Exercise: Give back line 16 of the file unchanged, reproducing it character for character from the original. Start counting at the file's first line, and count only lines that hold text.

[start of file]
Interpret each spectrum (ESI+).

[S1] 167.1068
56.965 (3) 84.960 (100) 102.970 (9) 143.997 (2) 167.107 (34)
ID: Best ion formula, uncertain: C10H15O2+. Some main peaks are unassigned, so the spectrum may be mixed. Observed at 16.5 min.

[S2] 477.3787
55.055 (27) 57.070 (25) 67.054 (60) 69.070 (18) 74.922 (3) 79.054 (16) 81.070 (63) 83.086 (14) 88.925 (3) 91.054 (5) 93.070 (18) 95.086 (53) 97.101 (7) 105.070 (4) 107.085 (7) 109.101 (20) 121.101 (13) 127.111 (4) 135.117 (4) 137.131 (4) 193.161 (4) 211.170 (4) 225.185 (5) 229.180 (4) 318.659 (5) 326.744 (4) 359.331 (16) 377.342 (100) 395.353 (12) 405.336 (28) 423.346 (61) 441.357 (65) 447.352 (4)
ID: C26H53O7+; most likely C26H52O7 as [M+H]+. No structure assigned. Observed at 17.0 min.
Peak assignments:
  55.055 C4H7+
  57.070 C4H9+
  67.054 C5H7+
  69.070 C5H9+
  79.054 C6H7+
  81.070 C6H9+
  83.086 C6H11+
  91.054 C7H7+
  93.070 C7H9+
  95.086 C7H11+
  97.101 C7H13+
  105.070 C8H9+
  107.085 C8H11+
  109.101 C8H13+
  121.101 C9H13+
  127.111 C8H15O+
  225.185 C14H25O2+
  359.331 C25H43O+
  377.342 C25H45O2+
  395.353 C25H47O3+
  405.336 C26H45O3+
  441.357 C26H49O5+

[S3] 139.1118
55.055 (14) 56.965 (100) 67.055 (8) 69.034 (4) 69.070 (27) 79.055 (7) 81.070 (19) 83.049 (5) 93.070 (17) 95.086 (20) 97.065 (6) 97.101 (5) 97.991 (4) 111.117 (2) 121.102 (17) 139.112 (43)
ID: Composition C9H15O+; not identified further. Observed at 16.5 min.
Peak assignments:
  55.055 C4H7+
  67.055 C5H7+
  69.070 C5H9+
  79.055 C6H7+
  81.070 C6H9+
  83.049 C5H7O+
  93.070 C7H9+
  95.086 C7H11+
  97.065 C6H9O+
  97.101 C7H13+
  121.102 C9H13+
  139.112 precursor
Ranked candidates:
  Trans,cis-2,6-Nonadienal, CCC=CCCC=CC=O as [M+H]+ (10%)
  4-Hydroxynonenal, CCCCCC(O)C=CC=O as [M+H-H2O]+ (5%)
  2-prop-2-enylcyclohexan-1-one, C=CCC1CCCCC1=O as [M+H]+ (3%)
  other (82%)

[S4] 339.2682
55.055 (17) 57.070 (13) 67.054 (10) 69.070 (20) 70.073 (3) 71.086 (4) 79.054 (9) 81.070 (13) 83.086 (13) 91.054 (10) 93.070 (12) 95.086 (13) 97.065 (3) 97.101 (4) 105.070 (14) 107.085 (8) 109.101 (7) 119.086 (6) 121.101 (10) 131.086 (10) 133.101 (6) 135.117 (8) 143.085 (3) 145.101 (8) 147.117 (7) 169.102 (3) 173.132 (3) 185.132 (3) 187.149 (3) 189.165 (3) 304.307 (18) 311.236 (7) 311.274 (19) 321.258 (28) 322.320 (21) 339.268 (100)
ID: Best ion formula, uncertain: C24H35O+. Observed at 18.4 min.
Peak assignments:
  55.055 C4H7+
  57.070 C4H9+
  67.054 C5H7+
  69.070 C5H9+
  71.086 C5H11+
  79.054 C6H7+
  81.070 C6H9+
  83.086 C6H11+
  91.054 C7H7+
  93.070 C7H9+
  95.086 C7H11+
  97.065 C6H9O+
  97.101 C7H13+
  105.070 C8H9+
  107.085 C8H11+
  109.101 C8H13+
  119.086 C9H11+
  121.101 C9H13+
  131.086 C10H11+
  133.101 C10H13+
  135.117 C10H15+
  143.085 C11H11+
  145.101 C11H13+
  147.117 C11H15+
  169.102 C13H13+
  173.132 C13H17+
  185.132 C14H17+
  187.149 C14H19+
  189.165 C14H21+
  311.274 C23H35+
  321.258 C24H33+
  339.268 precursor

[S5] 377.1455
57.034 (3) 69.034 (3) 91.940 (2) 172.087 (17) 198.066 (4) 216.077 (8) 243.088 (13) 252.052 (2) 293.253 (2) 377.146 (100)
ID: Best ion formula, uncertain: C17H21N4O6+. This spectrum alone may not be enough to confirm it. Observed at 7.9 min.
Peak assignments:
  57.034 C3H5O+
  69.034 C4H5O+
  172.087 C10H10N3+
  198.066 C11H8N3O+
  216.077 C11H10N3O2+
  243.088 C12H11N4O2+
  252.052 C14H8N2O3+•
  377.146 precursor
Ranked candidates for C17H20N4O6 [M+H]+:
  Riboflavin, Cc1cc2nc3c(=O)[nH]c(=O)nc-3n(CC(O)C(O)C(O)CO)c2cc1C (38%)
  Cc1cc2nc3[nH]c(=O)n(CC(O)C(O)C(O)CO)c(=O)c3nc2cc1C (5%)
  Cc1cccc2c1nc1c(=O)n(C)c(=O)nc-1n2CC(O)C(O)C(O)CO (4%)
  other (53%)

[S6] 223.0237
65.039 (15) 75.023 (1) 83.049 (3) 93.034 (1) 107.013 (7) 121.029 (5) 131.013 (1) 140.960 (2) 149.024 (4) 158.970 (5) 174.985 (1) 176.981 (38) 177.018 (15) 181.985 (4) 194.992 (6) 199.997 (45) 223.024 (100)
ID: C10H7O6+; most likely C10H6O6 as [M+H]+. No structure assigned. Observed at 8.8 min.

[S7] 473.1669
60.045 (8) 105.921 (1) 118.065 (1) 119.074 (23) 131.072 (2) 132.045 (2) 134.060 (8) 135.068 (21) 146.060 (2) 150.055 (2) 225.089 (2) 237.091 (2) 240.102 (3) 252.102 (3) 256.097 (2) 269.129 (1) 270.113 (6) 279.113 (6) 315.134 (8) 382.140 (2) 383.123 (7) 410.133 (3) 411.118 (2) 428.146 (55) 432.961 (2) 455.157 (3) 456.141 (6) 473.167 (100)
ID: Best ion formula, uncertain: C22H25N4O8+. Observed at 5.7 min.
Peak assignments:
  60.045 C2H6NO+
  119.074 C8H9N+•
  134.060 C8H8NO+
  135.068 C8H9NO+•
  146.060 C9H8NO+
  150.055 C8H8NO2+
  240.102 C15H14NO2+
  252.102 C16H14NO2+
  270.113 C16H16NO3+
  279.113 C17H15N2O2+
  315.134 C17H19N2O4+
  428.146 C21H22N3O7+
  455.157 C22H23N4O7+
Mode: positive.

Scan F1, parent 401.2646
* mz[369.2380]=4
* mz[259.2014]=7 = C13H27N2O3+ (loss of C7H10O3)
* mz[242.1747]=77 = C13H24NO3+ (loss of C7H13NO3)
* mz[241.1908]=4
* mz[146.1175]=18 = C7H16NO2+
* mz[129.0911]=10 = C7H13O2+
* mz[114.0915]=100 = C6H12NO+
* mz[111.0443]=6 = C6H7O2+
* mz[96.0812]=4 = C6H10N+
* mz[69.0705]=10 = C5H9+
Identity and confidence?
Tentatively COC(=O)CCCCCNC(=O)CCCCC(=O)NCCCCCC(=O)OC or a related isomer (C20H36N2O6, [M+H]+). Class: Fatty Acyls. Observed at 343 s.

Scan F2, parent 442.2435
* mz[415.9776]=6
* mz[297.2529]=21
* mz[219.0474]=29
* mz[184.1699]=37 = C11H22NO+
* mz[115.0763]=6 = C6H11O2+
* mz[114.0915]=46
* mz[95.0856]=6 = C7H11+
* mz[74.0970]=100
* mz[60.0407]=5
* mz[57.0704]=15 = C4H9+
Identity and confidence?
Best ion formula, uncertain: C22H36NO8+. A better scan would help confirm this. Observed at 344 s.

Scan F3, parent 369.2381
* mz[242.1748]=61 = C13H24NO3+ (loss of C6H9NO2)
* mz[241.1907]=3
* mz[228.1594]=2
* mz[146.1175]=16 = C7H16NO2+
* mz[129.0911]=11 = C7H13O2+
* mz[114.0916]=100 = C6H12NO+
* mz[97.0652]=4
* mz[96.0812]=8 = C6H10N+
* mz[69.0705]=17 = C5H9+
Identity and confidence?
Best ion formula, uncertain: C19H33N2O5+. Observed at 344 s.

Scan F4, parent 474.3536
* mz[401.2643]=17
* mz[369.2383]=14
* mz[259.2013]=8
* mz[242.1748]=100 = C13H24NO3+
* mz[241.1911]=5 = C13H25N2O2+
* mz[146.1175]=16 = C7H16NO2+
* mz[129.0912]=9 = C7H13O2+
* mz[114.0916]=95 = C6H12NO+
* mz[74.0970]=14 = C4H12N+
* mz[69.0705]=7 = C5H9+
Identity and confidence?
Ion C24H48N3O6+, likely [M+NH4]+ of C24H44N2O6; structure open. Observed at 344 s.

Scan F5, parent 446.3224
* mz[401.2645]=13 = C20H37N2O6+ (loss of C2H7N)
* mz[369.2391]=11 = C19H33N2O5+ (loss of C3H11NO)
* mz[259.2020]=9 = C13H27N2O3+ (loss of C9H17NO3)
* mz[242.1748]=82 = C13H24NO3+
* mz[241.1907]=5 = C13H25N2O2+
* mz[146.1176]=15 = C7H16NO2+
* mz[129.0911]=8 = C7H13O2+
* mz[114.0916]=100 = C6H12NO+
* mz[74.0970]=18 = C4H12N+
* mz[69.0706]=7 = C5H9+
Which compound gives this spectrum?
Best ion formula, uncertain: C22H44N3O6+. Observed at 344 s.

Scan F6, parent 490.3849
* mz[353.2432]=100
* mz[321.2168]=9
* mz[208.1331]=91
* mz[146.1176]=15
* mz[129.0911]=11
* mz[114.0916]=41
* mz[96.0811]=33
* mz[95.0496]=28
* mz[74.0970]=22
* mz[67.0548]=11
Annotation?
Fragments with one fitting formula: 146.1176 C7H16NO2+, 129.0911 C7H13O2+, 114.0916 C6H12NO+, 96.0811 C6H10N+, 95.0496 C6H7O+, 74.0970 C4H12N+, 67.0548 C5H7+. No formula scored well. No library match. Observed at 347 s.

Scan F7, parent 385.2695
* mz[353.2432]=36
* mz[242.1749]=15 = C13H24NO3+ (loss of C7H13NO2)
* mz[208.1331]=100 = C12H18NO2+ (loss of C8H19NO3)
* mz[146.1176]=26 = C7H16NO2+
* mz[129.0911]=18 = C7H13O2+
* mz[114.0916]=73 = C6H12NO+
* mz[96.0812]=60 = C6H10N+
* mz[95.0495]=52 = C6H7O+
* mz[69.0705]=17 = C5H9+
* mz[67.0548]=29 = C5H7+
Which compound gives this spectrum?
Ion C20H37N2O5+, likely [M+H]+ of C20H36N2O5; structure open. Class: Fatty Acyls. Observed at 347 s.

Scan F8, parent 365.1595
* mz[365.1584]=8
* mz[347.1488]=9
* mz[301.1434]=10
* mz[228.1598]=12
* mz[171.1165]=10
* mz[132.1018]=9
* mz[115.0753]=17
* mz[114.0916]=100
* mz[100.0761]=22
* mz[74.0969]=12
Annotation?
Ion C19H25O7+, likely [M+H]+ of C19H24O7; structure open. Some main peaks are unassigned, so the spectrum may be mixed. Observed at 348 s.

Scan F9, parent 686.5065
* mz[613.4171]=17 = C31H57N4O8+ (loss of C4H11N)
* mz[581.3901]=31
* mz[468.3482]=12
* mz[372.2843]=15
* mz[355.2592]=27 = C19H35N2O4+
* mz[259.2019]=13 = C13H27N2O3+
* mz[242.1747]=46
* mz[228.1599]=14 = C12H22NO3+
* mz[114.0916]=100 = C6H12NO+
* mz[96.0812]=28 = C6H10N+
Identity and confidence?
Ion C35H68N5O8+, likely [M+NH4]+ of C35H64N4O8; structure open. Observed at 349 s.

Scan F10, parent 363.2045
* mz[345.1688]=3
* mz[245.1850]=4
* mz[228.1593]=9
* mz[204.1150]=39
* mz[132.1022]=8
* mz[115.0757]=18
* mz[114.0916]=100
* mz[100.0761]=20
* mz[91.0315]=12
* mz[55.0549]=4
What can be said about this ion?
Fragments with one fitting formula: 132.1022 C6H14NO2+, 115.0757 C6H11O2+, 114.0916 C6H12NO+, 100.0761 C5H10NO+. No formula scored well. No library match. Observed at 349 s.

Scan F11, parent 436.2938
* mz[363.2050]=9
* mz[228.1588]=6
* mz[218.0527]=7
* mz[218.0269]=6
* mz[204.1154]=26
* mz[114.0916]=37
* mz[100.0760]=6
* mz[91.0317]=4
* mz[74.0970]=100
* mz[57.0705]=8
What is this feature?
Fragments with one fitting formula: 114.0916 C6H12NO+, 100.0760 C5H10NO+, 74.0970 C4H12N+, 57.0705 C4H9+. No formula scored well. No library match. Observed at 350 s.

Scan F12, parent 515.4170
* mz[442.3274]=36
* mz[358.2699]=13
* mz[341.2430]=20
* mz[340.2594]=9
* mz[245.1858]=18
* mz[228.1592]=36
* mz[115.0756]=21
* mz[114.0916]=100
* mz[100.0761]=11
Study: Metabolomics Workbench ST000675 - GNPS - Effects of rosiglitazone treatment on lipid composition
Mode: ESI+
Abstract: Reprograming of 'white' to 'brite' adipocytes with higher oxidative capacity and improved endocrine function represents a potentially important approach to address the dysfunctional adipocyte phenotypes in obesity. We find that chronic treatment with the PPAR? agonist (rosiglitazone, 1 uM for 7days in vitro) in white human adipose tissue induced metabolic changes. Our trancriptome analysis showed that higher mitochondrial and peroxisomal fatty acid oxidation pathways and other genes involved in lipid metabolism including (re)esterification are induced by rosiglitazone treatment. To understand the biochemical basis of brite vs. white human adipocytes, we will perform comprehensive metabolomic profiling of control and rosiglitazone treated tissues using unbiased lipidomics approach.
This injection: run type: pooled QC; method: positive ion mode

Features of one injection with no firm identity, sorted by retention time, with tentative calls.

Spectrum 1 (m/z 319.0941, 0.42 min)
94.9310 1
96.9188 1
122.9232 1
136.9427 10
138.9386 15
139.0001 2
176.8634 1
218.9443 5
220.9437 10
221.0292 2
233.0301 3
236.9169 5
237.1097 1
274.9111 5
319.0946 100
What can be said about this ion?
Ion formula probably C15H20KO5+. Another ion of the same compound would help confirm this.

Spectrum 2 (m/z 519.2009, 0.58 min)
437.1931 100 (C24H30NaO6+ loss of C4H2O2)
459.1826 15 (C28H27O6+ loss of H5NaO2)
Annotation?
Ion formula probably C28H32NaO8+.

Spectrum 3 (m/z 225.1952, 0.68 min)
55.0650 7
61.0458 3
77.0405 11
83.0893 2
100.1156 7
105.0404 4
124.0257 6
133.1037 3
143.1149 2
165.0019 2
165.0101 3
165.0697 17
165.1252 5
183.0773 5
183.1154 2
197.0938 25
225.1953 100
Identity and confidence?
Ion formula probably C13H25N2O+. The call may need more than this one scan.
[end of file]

  91.054 C7H7+